Musharraf told to quit in 2 days
President Pervez Musharraf should quit within two days or prepare to be impeached, a top ruling party member said on Saturday as officials mulled over a draft of charges against the embattled Pakistani leader.world Updated: Aug 16, 2008 21:48 IST
President Pervez Musharraf should quit within two days or prepare to be impeached, a top ruling party member said on Saturday as officials mulled over a draft of charges against the embattled Pakistani leader.
Foreign Minister Shah Mahmood Qureshi's comments added to the mounting pressure on the former army chief, but an ally of Musharraf insisted the president was not stepping down and was prepared to fight impeachment charges he considers absurd.
The back-and-forth injected more uncertainty into the already volatile situation in Pakistan, a country whose stability the U.S. considers critical to success in the war on terror. Allies and rivals of the president have said back channel talks are under way to avoid an impeachment process that could damage public morale.
The ruling coalition has pushed Musharraf to quit. But his supporters want protections for him if he does, while suggesting they could use the courts to subvert impeachment. Local media reports that Saudi Arabian officials were trying to mediate could not be confirmed Saturday, though officials say diplomats from Western and Muslim countries have met in recent days with various actors involved.
The impeachment charges against Musharraf are expected to accuse him of constitutional violations and "gross misconduct." Coalition officials would not reveal specifics, though they have said his removal of judges and imposition of emergency rule last year could form the basis of those charges. They said a draft of the charge sheet needs final approval but could reach Parliament early next week.
"Musharraf is running out of time," Qureshi, a member of the main party in the coalition, the Pakistan People's Party, told reporters Saturday. "If he fails to decide to quit within the next two days, the impeachment process will take its course." Tariq Azim, a senior member of the main pro-Musharraf party, said the president would not quit. "President Musharraf is confident about defending himself in the Parliament and defeating the charge sheet easily because whatever he did, he did in the interest of the country and for the nation," Azim said Saturday. On Friday, Mushahid Hussain, another Musharraf ally, said the president may turn to the courts to forestall an impeachment. But Raza Rabbani, a People's Party member, warned Musharraf against being misled on his chances in the courts.
"The venue cannot be changed," Rabbani said. "This should be clear to everyone as impeachment is a constitutional affair, and that could only be done through the Parliament." Whether Musharraf decides to quit could depend on what his rivals are willing to offer _ in particular if they will give him legal immunity from future prosecution and let him stay in the country. Divisions have appeared in the ruling coalition on these issues. Sadiqul Farooq, a spokesman for the party of ex-Prime Minister Nawaz Sharif _ whom Musharraf ousted in a 1999 coup _ insisted legal guarantees were out of the question.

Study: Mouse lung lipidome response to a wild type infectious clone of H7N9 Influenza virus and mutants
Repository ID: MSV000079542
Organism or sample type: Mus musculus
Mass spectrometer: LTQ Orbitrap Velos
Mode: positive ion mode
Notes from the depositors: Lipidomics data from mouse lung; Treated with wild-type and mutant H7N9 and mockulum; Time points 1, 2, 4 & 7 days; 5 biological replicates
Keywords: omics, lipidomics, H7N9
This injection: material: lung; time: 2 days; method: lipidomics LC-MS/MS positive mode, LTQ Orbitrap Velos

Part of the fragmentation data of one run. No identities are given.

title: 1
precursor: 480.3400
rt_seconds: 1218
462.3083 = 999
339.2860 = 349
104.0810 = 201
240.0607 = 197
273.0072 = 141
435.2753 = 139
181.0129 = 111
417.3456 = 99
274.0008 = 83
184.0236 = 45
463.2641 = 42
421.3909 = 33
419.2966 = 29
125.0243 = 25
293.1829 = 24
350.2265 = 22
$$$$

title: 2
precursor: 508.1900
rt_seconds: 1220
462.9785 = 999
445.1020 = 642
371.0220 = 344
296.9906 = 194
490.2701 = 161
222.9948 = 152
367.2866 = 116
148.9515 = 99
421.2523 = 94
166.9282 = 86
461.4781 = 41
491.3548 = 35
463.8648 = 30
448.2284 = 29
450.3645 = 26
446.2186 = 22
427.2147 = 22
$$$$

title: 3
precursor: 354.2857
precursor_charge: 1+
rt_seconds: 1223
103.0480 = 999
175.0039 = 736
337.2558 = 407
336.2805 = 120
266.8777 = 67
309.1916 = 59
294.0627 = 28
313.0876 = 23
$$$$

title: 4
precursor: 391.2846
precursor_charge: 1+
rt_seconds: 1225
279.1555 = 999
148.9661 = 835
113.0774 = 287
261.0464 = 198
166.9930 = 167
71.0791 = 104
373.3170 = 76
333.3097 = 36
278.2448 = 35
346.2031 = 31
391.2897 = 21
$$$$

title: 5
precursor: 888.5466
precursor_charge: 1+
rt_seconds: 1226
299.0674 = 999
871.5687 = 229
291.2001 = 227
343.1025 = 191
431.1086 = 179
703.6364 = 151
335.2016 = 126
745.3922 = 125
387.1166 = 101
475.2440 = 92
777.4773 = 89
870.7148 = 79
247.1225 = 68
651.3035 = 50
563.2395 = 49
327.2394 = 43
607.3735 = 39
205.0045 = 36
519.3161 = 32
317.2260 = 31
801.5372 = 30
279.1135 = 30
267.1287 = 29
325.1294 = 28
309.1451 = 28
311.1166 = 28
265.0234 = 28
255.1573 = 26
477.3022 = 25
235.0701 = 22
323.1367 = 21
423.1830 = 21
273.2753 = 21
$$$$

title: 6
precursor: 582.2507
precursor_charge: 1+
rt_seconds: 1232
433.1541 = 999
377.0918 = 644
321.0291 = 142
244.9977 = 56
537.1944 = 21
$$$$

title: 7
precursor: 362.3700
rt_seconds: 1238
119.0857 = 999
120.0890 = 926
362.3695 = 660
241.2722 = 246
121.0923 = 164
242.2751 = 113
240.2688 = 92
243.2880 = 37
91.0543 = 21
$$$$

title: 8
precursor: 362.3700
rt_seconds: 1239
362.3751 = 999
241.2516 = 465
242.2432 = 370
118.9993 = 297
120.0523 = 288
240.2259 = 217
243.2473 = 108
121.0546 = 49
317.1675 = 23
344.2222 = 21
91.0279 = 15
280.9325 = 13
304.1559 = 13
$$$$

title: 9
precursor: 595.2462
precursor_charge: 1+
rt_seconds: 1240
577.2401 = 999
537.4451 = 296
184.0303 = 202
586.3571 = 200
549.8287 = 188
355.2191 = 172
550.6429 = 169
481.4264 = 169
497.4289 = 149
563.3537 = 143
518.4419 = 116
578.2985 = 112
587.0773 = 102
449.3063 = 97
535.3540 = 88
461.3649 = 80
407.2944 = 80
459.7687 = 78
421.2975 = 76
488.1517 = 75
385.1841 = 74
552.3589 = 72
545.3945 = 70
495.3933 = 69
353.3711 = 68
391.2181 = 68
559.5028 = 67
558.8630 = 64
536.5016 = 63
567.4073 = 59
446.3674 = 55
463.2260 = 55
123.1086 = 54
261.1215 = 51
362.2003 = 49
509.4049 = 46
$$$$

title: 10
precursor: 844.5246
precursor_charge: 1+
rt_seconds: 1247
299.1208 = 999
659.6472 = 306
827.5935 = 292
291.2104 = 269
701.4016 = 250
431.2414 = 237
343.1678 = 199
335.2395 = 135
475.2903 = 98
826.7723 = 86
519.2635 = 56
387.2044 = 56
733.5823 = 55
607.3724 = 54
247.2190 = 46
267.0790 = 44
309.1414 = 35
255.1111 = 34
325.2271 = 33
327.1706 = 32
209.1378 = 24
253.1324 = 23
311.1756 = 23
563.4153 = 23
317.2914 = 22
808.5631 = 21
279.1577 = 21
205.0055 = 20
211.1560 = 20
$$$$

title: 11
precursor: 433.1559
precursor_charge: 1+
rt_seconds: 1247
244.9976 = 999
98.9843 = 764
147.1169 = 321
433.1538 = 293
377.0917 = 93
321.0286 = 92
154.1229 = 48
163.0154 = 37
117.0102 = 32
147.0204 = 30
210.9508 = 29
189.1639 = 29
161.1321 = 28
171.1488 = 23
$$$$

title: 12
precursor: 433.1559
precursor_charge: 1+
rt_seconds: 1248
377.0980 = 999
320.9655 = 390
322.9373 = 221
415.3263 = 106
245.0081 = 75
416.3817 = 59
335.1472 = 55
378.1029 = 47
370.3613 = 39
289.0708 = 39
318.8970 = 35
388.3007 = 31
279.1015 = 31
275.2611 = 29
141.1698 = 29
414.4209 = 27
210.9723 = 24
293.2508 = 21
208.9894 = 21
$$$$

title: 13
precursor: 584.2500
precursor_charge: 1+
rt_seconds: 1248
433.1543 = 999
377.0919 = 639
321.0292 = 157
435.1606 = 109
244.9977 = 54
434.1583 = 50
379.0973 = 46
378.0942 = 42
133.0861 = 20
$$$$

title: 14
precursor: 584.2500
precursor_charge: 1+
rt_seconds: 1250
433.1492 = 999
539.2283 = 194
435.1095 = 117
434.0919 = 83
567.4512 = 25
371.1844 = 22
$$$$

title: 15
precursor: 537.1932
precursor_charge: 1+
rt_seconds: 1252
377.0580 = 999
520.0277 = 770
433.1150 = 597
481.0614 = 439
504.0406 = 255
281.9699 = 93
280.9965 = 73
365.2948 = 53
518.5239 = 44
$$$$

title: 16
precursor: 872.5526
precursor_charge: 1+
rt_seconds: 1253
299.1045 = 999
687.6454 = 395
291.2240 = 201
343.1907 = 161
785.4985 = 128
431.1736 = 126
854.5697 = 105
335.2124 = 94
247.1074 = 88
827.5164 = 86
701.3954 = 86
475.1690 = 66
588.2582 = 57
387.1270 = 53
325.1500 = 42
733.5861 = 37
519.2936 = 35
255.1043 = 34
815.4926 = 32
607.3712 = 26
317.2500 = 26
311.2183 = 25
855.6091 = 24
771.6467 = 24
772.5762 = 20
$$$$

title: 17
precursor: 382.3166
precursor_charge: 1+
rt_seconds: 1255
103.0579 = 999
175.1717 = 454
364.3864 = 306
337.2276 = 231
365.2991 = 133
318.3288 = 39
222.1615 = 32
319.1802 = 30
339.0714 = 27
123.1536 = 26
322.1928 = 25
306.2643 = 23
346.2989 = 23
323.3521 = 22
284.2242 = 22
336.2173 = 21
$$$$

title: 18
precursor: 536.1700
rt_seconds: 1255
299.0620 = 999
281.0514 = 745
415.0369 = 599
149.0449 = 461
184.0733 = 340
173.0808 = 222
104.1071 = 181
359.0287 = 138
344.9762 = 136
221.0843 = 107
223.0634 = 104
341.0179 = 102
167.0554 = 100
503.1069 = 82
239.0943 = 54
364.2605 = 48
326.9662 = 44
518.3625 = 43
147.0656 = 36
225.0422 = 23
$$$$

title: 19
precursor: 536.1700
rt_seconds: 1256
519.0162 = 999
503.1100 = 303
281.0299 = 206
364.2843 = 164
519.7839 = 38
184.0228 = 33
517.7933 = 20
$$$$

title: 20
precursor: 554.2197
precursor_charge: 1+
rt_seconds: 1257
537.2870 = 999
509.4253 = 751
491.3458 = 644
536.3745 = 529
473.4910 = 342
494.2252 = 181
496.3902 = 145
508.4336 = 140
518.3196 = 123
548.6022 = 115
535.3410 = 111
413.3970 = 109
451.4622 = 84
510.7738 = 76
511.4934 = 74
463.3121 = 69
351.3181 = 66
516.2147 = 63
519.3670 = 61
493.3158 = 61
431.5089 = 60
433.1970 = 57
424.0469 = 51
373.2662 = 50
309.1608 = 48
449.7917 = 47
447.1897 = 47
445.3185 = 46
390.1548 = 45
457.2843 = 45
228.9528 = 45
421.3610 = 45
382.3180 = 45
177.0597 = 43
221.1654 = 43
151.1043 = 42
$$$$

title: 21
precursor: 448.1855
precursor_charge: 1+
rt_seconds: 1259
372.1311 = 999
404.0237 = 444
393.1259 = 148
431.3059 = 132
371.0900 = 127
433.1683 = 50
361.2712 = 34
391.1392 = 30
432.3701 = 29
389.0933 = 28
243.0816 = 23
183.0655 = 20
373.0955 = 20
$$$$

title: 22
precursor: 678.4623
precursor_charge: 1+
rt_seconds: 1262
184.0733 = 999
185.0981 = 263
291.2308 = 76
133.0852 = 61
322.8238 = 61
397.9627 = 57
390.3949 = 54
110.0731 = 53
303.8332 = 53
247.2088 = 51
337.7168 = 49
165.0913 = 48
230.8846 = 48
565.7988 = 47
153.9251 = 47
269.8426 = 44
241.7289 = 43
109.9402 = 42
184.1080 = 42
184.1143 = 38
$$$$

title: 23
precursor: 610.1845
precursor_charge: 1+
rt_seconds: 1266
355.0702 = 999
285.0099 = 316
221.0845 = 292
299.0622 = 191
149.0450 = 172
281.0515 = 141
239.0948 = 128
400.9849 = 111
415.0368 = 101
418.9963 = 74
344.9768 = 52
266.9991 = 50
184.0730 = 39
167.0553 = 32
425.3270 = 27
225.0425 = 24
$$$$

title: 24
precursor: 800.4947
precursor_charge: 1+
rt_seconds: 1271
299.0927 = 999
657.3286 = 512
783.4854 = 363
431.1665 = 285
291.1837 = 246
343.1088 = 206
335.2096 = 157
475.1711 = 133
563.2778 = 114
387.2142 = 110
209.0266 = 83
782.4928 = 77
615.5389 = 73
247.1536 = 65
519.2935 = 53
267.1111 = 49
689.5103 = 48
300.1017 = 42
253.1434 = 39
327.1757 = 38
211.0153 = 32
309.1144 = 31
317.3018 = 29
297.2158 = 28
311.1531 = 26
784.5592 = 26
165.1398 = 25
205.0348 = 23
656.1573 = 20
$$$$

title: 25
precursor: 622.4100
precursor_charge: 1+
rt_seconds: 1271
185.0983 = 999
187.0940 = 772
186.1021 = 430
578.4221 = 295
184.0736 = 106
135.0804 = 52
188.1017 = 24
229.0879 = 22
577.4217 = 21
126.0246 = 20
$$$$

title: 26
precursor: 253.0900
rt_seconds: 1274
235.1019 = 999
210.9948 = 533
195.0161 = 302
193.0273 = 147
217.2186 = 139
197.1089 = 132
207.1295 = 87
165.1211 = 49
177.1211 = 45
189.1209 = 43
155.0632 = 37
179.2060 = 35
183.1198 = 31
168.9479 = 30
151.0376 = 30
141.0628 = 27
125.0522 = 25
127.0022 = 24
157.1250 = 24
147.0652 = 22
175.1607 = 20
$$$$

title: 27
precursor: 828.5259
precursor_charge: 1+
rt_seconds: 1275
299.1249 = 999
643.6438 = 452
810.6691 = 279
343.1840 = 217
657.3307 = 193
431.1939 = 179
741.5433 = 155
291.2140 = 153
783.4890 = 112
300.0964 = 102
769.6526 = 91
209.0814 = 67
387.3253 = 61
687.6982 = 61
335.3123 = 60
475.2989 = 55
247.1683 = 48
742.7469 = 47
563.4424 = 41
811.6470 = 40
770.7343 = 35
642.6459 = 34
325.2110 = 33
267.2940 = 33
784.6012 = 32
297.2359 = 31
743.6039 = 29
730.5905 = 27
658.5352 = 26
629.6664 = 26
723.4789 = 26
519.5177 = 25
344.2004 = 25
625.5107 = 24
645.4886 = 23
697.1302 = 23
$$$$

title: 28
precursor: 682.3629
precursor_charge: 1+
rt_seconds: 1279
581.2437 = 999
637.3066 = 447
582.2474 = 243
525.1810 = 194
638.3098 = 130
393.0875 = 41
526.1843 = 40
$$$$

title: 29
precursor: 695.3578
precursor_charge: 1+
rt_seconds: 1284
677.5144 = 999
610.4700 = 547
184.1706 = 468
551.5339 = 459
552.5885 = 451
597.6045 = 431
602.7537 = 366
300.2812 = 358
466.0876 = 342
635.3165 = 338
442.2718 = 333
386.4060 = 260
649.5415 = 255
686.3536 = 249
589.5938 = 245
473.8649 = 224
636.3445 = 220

Sharif's party is the second-largest in the coalition, and it has said Musharraf should be tried for treason, which carries a maximum punishment of death.
"It will be in the interest of the country and the nation to make him an example in accordance with the Constitution and the law," Farooq said.
The People's Party has taken a softer tone.
Information Minister Sherry Rehman said Saturday that the party "never indulges in the politics of revenge as it wants a stable Pakistan and a sustainable democracy in the country." Musharraf dominated Pakistan for years after seizing power in a bloodless military coup, gaining favor from the U.S. after supporting its fight against the Taliban and al-Qaida. He gave up his dual role as army chief late last year, but by then he had grown very unpopular.
Many Pakistanis blamed rising violence in their country on his alliance with the United States. His popularity hit new lows in 2007 when he ousted the judges and used emergency rule. Musharraf's rivals came to power after February parliamentary elections, largely sidelining him.
The United States has toed a publicly neutral line since the coalition declared its impeachment plans last week, as has Pakistan's army, Musharraf's former power base.
If Musharraf quits, whether he could safely stay in Pakistan is an open question. He is despised by Islamic militants and has already survived multiple assassination attempts. Observers say an exile deal could send him to Turkey, where he spent some of his childhood, although other possibilities such as the U.S. or Britain also have been suggested.
Azim said no matter what happens, Musharraf wants to say in Pakistan.